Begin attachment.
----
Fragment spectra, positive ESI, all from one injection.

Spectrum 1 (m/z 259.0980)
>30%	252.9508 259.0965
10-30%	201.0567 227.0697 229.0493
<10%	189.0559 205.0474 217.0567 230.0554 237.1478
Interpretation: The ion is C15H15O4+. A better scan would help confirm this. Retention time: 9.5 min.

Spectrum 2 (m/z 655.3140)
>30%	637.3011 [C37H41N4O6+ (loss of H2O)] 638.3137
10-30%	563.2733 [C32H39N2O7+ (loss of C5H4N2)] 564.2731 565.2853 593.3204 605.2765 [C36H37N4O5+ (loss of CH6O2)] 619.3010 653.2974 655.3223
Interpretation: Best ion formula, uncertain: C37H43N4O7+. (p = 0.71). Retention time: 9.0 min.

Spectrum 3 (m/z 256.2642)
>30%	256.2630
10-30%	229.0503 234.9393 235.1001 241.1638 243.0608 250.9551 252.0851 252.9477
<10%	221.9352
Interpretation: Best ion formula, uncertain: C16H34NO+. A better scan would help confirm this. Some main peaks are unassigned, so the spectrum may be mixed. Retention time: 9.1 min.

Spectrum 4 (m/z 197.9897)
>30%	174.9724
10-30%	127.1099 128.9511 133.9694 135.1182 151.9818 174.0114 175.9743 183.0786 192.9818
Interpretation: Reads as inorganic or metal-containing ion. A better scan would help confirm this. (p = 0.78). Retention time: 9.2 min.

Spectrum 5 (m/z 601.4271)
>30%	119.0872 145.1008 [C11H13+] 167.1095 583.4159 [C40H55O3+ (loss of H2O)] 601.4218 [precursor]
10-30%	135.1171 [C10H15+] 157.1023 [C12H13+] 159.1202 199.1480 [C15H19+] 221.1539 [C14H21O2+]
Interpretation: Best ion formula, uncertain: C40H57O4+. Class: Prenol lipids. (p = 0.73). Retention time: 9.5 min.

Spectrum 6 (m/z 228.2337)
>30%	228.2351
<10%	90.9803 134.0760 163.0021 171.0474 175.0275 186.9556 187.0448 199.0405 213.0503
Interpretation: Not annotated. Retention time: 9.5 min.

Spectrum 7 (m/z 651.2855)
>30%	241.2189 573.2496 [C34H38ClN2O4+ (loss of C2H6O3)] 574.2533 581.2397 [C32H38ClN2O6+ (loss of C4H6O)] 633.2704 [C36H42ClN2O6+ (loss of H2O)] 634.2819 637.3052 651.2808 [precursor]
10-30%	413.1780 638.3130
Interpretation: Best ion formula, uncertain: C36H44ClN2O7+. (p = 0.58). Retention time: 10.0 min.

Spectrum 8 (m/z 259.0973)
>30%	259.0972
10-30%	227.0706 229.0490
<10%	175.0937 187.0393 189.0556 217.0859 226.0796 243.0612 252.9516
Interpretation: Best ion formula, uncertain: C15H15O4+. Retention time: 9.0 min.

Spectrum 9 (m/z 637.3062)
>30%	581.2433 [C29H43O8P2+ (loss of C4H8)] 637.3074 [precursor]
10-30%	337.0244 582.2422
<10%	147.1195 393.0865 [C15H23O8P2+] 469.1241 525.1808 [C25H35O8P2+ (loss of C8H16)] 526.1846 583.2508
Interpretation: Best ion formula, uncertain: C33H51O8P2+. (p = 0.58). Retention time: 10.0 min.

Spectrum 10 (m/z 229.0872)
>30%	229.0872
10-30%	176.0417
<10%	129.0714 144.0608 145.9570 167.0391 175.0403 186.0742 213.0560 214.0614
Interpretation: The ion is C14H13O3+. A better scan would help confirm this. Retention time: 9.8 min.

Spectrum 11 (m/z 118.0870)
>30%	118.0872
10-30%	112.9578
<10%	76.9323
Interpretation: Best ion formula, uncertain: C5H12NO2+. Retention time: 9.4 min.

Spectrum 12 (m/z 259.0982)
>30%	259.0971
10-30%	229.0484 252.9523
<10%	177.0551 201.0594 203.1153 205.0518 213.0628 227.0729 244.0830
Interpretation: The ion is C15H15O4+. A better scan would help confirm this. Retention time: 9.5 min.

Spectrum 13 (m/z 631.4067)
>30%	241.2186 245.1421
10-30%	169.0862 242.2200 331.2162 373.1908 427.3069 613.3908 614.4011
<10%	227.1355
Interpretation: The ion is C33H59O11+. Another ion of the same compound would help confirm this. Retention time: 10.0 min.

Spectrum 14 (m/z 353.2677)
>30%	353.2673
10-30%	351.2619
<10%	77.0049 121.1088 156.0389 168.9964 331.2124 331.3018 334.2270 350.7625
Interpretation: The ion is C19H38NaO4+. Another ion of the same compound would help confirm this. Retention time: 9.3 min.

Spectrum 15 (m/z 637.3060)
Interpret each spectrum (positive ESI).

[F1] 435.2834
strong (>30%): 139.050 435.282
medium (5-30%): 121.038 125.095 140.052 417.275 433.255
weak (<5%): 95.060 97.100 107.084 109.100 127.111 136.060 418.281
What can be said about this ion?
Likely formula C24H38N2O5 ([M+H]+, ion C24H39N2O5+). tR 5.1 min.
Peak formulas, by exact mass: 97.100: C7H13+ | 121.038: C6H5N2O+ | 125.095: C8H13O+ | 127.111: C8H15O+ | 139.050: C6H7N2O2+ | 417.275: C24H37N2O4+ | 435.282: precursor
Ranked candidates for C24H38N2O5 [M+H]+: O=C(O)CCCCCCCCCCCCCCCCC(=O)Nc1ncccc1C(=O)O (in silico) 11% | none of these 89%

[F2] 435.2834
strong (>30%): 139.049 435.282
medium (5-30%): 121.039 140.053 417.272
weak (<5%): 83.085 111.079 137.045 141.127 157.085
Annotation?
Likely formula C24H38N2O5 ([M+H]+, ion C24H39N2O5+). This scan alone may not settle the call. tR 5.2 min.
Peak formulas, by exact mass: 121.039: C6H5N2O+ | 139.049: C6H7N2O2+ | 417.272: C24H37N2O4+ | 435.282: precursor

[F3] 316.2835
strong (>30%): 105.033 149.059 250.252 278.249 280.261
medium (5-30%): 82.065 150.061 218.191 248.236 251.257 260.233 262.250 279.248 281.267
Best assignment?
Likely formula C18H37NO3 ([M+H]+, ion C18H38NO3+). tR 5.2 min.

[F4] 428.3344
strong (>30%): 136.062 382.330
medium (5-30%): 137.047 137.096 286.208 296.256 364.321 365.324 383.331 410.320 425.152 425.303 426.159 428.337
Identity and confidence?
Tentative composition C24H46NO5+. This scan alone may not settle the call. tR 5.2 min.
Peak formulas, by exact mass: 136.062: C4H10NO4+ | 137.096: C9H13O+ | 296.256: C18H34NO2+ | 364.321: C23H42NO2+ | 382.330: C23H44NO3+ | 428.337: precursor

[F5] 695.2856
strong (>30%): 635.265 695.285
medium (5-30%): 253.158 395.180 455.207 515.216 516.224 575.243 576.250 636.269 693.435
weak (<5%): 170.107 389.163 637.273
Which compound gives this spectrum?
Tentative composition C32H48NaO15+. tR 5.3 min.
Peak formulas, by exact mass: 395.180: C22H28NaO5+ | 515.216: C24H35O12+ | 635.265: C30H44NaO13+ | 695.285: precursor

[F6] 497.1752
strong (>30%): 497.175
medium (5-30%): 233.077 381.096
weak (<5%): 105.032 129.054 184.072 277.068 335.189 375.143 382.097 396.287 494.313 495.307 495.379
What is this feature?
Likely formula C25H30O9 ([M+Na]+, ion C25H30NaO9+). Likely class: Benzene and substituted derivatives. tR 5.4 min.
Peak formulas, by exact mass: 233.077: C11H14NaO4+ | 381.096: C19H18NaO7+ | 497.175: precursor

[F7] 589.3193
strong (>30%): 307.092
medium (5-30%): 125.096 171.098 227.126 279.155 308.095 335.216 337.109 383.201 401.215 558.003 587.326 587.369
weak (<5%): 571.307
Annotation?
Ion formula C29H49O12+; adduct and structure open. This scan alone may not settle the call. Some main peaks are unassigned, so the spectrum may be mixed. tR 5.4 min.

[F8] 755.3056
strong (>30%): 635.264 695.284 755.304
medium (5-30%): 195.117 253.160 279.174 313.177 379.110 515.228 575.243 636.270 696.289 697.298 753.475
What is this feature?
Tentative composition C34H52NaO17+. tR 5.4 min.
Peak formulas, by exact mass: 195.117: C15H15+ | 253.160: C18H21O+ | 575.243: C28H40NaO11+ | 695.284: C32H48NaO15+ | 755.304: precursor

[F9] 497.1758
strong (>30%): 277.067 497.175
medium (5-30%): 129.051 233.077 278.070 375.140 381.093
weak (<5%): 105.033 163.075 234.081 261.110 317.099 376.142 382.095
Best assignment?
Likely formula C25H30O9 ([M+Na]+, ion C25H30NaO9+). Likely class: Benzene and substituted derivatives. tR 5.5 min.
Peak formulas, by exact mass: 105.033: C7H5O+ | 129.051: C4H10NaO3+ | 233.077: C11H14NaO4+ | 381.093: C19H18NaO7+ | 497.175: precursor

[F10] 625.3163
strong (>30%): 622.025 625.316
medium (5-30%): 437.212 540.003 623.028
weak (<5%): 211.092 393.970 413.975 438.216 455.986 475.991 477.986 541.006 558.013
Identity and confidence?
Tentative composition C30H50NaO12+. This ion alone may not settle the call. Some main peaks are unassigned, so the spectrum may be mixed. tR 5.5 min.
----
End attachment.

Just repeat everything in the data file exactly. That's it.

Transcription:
Fragment spectra, positive ESI, all from one injection.

Spectrum 1 (m/z 259.0980)
>30%	252.9508 259.0965
10-30%	201.0567 227.0697 229.0493
<10%	189.0559 205.0474 217.0567 230.0554 237.1478
Interpretation: The ion is C15H15O4+. A better scan would help confirm this. Retention time: 9.5 min.

Spectrum 2 (m/z 655.3140)
>30%	637.3011 [C37H41N4O6+ (loss of H2O)] 638.3137
10-30%	563.2733 [C32H39N2O7+ (loss of C5H4N2)] 564.2731 565.2853 593.3204 605.2765 [C36H37N4O5+ (loss of CH6O2)] 619.3010 653.2974 655.3223
Interpretation: Best ion formula, uncertain: C37H43N4O7+. (p = 0.71). Retention time: 9.0 min.

Spectrum 3 (m/z 256.2642)
>30%	256.2630
10-30%	229.0503 234.9393 235.1001 241.1638 243.0608 250.9551 252.0851 252.9477
<10%	221.9352
Interpretation: Best ion formula, uncertain: C16H34NO+. A better scan would help confirm this. Some main peaks are unassigned, so the spectrum may be mixed. Retention time: 9.1 min.

Spectrum 4 (m/z 197.9897)
>30%	174.9724
10-30%	127.1099 128.9511 133.9694 135.1182 151.9818 174.0114 175.9743 183.0786 192.9818
Interpretation: Reads as inorganic or metal-containing ion. A better scan would help confirm this. (p = 0.78). Retention time: 9.2 min.

Spectrum 5 (m/z 601.4271)
>30%	119.0872 145.1008 [C11H13+] 167.1095 583.4159 [C40H55O3+ (loss of H2O)] 601.4218 [precursor]
10-30%	135.1171 [C10H15+] 157.1023 [C12H13+] 159.1202 199.1480 [C15H19+] 221.1539 [C14H21O2+]
Interpretation: Best ion formula, uncertain: C40H57O4+. Class: Prenol lipids. (p = 0.73). Retention time: 9.5 min.

Spectrum 6 (m/z 228.2337)
>30%	228.2351
<10%	90.9803 134.0760 163.0021 171.0474 175.0275 186.9556 187.0448 199.0405 213.0503
Interpretation: Not annotated. Retention time: 9.5 min.

Spectrum 7 (m/z 651.2855)
>30%	241.2189 573.2496 [C34H38ClN2O4+ (loss of C2H6O3)] 574.2533 581.2397 [C32H38ClN2O6+ (loss of C4H6O)] 633.2704 [C36H42ClN2O6+ (loss of H2O)] 634.2819 637.3052 651.2808 [precursor]
10-30%	413.1780 638.3130
Interpretation: Best ion formula, uncertain: C36H44ClN2O7+. (p = 0.58). Retention time: 10.0 min.

Spectrum 8 (m/z 259.0973)
>30%	259.0972
10-30%	227.0706 229.0490
<10%	175.0937 187.0393 189.0556 217.0859 226.0796 243.0612 252.9516
Interpretation: Best ion formula, uncertain: C15H15O4+. Retention time: 9.0 min.

Spectrum 9 (m/z 637.3062)
>30%	581.2433 [C29H43O8P2+ (loss of C4H8)] 637.3074 [precursor]
10-30%	337.0244 582.2422
<10%	147.1195 393.0865 [C15H23O8P2+] 469.1241 525.1808 [C25H35O8P2+ (loss of C8H16)] 526.1846 583.2508
Interpretation: Best ion formula, uncertain: C33H51O8P2+. (p = 0.58). Retention time: 10.0 min.

Spectrum 10 (m/z 229.0872)
>30%	229.0872
10-30%	176.0417
<10%	129.0714 144.0608 145.9570 167.0391 175.0403 186.0742 213.0560 214.0614
Interpretation: The ion is C14H13O3+. A better scan would help confirm this. Retention time: 9.8 min.

Spectrum 11 (m/z 118.0870)
>30%	118.0872
10-30%	112.9578
<10%	76.9323
Interpretation: Best ion formula, uncertain: C5H12NO2+. Retention time: 9.4 min.

Spectrum 12 (m/z 259.0982)
>30%	259.0971
10-30%	229.0484 252.9523
<10%	177.0551 201.0594 203.1153 205.0518 213.0628 227.0729 244.0830
Interpretation: The ion is C15H15O4+. A better scan would help confirm this. Retention time: 9.5 min.

Spectrum 13 (m/z 631.4067)
>30%	241.2186 245.1421
10-30%	169.0862 242.2200 331.2162 373.1908 427.3069 613.3908 614.4011
<10%	227.1355
Interpretation: The ion is C33H59O11+. Another ion of the same compound would help confirm this. Retention time: 10.0 min.

Spectrum 14 (m/z 353.2677)
>30%	353.2673
10-30%	351.2619
<10%	77.0049 121.1088 156.0389 168.9964 331.2124 331.3018 334.2270 350.7625
Interpretation: The ion is C19H38NaO4+. Another ion of the same compound would help confirm this. Retention time: 9.3 min.

Spectrum 15 (m/z 637.3060)
Interpret each spectrum (positive ESI).

[F1] 435.2834
strong (>30%): 139.050 435.282
medium (5-30%): 121.038 125.095 140.052 417.275 433.255
weak (<5%): 95.060 97.100 107.084 109.100 127.111 136.060 418.281
What can be said about this ion?
Likely formula C24H38N2O5 ([M+H]+, ion C24H39N2O5+). tR 5.1 min.
Peak formulas, by exact mass: 97.100: C7H13+ | 121.038: C6H5N2O+ | 125.095: C8H13O+ | 127.111: C8H15O+ | 139.050: C6H7N2O2+ | 417.275: C24H37N2O4+ | 435.282: precursor
Ranked candidates for C24H38N2O5 [M+H]+: O=C(O)CCCCCCCCCCCCCCCCC(=O)Nc1ncccc1C(=O)O (in silico) 11% | none of these 89%

[F2] 435.2834
strong (>30%): 139.049 435.282
medium (5-30%): 121.039 140.053 417.272
weak (<5%): 83.085 111.079 137.045 141.127 157.085
Annotation?
Likely formula C24H38N2O5 ([M+H]+, ion C24H39N2O5+). This scan alone may not settle the call. tR 5.2 min.
Peak formulas, by exact mass: 121.039: C6H5N2O+ | 139.049: C6H7N2O2+ | 417.272: C24H37N2O4+ | 435.282: precursor

[F3] 316.2835
strong (>30%): 105.033 149.059 250.252 278.249 280.261
medium (5-30%): 82.065 150.061 218.191 248.236 251.257 260.233 262.250 279.248 281.267
Best assignment?
Likely formula C18H37NO3 ([M+H]+, ion C18H38NO3+). tR 5.2 min.

[F4] 428.3344
strong (>30%): 136.062 382.330
medium (5-30%): 137.047 137.096 286.208 296.256 364.321 365.324 383.331 410.320 425.152 425.303 426.159 428.337
Identity and confidence?
Tentative composition C24H46NO5+. This scan alone may not settle the call. tR 5.2 min.
Peak formulas, by exact mass: 136.062: C4H10NO4+ | 137.096: C9H13O+ | 296.256: C18H34NO2+ | 364.321: C23H42NO2+ | 382.330: C23H44NO3+ | 428.337: precursor

[F5] 695.2856
strong (>30%): 635.265 695.285
medium (5-30%): 253.158 395.180 455.207 515.216 516.224 575.243 576.250 636.269 693.435
weak (<5%): 170.107 389.163 637.273
Which compound gives this spectrum?
Tentative composition C32H48NaO15+. tR 5.3 min.
Peak formulas, by exact mass: 395.180: C22H28NaO5+ | 515.216: C24H35O12+ | 635.265: C30H44NaO13+ | 695.285: precursor

[F6] 497.1752
strong (>30%): 497.175
medium (5-30%): 233.077 381.096
weak (<5%): 105.032 129.054 184.072 277.068 335.189 375.143 382.097 396.287 494.313 495.307 495.379
What is this feature?
Likely formula C25H30O9 ([M+Na]+, ion C25H30NaO9+). Likely class: Benzene and substituted derivatives. tR 5.4 min.
Peak formulas, by exact mass: 233.077: C11H14NaO4+ | 381.096: C19H18NaO7+ | 497.175: precursor

[F7] 589.3193
strong (>30%): 307.092
medium (5-30%): 125.096 171.098 227.126 279.155 308.095 335.216 337.109 383.201 401.215 558.003 587.326 587.369
weak (<5%): 571.307
Annotation?
Ion formula C29H49O12+; adduct and structure open. This scan alone may not settle the call. Some main peaks are unassigned, so the spectrum may be mixed. tR 5.4 min.

[F8] 755.3056
strong (>30%): 635.264 695.284 755.304
medium (5-30%): 195.117 253.160 279.174 313.177 379.110 515.228 575.243 636.270 696.289 697.298 753.475
What is this feature?
Tentative composition C34H52NaO17+. tR 5.4 min.
Peak formulas, by exact mass: 195.117: C15H15+ | 253.160: C18H21O+ | 575.243: C28H40NaO11+ | 695.284: C32H48NaO15+ | 755.304: precursor

[F9] 497.1758
strong (>30%): 277.067 497.175
medium (5-30%): 129.051 233.077 278.070 375.140 381.093
weak (<5%): 105.033 163.075 234.081 261.110 317.099 376.142 382.095
Best assignment?
Likely formula C25H30O9 ([M+Na]+, ion C25H30NaO9+). Likely class: Benzene and substituted derivatives. tR 5.5 min.
Peak formulas, by exact mass: 105.033: C7H5O+ | 129.051: C4H10NaO3+ | 233.077: C11H14NaO4+ | 381.093: C19H18NaO7+ | 497.175: precursor

[F10] 625.3163
strong (>30%): 622.025 625.316
medium (5-30%): 437.212 540.003 623.028
weak (<5%): 211.092 393.970 413.975 438.216 455.986 475.991 477.986 541.006 558.013
Identity and confidence?
Tentative composition C30H50NaO12+. This ion alone may not settle the call. Some main peaks are unassigned, so the spectrum may be mixed. tR 5.5 min.